Japanese Knotweed

Homeowners are given new hope in the fight against Japanese Knotweed

Along with “subsidence” and “damp”, the mention of Japanese Knotweed may make any homeowner or landlord’s heart sink.

Brought to the UK in the mid-19th century by explorer Philipp Franz von Siebold, who found it growing on the side of a volcano, Japanese Knotweed was so admired for its beauty that it was named the “most interesting new ornamental plant of the year” by the Society of Agriculture and Horticulture at Utrecht in Holland in 1847.

Little did we know back then, as the Royal Botanic Gardens in Edinburgh flogged the plant to nurseries, this exquisite bamboo-like plant would usurp ivy as the fast-growing scourge of gardens around the country.

Like ivy on steroids, Japanese Knotweed can work its way into walls, with foundation-ravaging roots which can grow up to three meters in depth and seven meters in any direction.

Naturally, this causes some problems for properties – £170million worth a year of problems to be precise – and has since been demoted from its flattering accolade from two centuries ago and placed on the World Conservation Union’s “worst invasive species” list. Ouch.

Knotweed and property owners

In previous years, property owners with Japanese Knotweed on their property found it difficult to sell their property – with the invasive plant wiping 15% off the property’s value. However, new guidance set by the Royal Institution of Chartered Surveyors (RICS) could help tackle this.

The group has abolished their previous seven-metre rule for a much more lenient approach, allowing surveyors to take a much more discretionary approach to the plant.

Since this guidance was first set out, they now have a much better understanding of Japanese Knotweed and it’s clear that there was an overstated risk to buildings. Research has since shown us that it causes minimal to no damage to substantial foundations but rather poses a threat to flimsier structures such as conservatories.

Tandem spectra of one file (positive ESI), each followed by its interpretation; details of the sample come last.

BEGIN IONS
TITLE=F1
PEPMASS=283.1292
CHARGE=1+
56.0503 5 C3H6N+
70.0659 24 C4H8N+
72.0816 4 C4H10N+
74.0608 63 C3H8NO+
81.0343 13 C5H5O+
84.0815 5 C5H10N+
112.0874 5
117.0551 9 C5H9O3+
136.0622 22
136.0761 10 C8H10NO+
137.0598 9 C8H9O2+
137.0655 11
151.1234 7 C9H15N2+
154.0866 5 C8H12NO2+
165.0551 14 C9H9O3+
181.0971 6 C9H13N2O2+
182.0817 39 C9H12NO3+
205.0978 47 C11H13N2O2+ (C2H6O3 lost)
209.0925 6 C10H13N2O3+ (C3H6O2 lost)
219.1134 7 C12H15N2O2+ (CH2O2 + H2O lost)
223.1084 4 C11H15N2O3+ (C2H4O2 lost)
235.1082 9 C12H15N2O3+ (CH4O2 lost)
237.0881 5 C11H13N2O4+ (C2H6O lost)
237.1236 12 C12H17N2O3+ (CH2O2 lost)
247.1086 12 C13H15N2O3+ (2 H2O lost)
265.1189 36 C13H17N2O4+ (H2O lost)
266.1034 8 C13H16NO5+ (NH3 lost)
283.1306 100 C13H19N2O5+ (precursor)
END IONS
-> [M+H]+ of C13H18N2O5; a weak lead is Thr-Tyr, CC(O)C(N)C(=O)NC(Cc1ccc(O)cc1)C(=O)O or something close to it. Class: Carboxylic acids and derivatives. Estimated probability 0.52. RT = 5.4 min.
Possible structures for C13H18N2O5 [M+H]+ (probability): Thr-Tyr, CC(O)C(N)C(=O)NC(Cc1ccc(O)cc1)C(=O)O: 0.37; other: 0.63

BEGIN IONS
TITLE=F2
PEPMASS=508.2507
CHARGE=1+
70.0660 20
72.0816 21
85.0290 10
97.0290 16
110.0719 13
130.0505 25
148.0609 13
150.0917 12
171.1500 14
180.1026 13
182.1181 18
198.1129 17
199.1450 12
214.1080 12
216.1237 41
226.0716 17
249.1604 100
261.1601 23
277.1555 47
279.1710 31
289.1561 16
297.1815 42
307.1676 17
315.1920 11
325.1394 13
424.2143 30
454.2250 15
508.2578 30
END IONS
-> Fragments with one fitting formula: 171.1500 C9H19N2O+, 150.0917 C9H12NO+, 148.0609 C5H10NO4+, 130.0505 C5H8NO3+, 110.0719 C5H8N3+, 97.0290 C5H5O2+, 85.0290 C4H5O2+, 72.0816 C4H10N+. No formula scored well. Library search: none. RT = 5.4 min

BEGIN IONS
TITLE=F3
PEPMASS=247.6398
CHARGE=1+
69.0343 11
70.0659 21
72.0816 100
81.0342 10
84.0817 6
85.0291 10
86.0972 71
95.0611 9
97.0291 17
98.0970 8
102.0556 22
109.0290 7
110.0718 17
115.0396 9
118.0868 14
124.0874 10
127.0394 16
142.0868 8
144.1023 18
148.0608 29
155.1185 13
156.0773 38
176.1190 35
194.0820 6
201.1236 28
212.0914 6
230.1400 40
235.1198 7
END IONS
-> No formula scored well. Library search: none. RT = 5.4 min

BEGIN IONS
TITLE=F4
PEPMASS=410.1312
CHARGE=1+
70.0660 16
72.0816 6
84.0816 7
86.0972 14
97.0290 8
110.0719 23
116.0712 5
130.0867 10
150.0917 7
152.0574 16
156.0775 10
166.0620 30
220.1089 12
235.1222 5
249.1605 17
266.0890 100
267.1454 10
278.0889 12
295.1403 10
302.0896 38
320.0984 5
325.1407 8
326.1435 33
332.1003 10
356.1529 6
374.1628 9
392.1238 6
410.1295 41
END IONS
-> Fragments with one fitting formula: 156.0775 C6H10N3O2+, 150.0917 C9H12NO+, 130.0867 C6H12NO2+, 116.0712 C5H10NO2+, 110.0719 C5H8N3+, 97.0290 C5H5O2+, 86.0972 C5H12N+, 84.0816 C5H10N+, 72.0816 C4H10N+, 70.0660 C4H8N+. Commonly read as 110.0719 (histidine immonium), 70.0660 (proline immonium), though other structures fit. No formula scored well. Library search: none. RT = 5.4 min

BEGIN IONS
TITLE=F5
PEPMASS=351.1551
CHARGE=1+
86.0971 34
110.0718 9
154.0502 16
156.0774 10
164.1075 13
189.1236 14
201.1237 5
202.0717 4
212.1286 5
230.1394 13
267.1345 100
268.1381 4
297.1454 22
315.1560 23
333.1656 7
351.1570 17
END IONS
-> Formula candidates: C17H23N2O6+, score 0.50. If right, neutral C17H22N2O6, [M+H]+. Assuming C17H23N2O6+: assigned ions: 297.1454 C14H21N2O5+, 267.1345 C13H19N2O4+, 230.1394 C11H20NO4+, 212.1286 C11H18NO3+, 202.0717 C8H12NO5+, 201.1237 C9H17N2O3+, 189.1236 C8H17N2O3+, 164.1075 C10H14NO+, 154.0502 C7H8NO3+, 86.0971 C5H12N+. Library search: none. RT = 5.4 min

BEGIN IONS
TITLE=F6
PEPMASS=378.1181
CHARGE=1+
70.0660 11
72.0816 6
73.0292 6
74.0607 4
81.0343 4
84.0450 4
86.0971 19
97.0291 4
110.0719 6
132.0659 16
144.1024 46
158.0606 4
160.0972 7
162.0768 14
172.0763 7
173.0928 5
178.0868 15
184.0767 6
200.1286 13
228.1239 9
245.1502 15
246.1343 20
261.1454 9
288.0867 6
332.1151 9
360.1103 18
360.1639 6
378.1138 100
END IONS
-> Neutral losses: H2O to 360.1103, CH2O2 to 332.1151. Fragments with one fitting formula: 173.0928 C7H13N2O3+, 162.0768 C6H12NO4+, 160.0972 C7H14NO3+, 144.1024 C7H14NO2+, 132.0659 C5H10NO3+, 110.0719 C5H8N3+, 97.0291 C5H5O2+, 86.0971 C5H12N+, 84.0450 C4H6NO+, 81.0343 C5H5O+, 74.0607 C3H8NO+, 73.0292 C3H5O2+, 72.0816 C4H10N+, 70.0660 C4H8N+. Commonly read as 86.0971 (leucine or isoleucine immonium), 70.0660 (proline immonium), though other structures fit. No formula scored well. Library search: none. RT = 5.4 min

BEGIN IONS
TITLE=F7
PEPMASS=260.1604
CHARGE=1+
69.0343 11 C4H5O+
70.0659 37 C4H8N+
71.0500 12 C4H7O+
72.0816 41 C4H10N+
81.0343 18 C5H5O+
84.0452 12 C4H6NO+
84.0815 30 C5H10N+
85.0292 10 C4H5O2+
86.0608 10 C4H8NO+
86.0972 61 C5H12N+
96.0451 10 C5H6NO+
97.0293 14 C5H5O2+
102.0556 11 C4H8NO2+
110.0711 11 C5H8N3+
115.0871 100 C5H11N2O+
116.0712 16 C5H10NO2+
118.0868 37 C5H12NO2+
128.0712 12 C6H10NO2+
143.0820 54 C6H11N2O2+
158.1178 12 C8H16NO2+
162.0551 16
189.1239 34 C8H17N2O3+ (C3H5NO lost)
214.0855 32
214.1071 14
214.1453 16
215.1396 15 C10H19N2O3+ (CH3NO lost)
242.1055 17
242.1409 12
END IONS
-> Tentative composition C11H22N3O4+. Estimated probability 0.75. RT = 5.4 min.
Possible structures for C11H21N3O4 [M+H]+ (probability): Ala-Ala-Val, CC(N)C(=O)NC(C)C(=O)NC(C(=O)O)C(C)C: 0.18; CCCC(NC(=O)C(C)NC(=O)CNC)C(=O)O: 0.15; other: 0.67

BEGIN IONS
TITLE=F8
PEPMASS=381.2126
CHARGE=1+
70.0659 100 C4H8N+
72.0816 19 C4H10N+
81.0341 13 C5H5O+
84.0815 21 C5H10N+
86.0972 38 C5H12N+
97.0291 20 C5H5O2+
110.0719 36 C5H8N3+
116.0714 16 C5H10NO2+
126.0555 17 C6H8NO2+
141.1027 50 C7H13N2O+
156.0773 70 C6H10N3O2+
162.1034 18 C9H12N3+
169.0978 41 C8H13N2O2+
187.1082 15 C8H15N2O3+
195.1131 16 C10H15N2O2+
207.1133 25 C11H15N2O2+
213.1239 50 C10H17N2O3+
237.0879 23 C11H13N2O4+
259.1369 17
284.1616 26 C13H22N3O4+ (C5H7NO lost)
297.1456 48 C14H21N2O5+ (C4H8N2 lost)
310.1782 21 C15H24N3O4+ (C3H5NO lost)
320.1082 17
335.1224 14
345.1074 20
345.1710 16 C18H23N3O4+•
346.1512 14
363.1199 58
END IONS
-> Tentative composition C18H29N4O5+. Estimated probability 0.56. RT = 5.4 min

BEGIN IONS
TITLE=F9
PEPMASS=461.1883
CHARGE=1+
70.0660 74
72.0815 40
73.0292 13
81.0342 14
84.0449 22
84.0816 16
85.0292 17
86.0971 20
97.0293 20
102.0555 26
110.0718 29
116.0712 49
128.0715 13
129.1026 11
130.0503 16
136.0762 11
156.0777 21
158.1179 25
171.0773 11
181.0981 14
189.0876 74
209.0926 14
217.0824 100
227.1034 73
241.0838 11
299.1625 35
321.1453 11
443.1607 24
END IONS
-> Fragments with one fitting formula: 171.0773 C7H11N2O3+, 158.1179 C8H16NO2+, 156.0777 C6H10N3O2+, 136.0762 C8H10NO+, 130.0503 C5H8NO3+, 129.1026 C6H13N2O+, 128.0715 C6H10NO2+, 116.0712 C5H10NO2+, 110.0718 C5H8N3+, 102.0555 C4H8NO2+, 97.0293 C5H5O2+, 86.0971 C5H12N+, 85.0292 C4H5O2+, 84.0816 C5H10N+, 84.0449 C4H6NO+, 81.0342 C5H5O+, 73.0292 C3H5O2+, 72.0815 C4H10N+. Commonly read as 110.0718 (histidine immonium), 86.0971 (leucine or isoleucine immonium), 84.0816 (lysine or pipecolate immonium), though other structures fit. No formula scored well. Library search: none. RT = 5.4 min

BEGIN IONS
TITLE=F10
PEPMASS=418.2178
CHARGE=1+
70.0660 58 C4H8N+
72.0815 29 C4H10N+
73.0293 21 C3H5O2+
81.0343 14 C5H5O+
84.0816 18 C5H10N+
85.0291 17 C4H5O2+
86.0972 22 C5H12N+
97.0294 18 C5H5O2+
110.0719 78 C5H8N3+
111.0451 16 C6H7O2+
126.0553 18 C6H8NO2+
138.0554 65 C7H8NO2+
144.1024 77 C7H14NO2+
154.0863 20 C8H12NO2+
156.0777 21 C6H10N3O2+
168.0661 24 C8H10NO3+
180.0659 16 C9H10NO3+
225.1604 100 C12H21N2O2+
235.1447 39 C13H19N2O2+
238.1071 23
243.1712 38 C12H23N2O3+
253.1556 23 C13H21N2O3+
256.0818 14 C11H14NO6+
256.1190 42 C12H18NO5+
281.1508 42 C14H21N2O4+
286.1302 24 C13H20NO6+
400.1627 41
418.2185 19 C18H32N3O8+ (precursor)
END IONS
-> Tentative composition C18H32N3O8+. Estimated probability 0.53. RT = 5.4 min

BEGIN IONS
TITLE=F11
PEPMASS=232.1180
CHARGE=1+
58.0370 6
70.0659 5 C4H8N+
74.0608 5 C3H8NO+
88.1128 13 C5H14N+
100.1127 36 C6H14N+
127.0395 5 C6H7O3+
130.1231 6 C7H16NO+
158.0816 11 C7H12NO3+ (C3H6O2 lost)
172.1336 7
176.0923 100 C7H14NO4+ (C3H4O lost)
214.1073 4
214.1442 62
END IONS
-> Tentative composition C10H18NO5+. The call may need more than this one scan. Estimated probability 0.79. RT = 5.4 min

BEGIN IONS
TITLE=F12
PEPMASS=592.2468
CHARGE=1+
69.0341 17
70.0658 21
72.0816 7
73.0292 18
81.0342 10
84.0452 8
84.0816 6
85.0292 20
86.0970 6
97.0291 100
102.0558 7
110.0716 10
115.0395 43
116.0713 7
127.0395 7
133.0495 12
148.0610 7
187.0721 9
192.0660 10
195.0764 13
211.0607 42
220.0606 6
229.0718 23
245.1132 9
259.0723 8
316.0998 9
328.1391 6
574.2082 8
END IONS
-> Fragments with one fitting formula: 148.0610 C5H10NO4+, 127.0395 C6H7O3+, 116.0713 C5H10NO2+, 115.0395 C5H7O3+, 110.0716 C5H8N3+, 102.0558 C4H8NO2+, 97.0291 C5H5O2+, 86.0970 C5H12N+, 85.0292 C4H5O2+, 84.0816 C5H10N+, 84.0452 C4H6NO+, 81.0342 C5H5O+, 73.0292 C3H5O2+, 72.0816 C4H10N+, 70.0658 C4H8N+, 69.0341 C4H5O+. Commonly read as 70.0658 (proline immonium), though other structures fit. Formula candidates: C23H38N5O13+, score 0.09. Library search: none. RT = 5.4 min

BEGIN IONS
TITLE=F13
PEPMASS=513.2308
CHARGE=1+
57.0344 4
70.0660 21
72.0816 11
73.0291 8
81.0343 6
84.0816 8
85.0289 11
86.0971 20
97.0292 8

What does this mean for mortgages and insurance? 

Despite the updated guidance, mortgage lenders have been slow to react to this and many still require specialist reports and for the owners to implement costly eradication plans. Most insurers won’t cover damage caused by Japanese Knotweed as part of a standard Buildings Insurance plan but having it on your property won’t affect your cover in other ways.

However, that’s not to say that change isn’t on the horizon. Now that we have a clearer understanding of the way the plant behaves, lenders and insurers may change their position in the future. Even now, some insurers have started to offer specialised cover for Japanese Knotweed related risks.

If you’re worried about the Japanese Knotweed on your property or want to talk about other specialised risks that you require cover for, please do get in touch with Aldium4Care on 0151 353 3880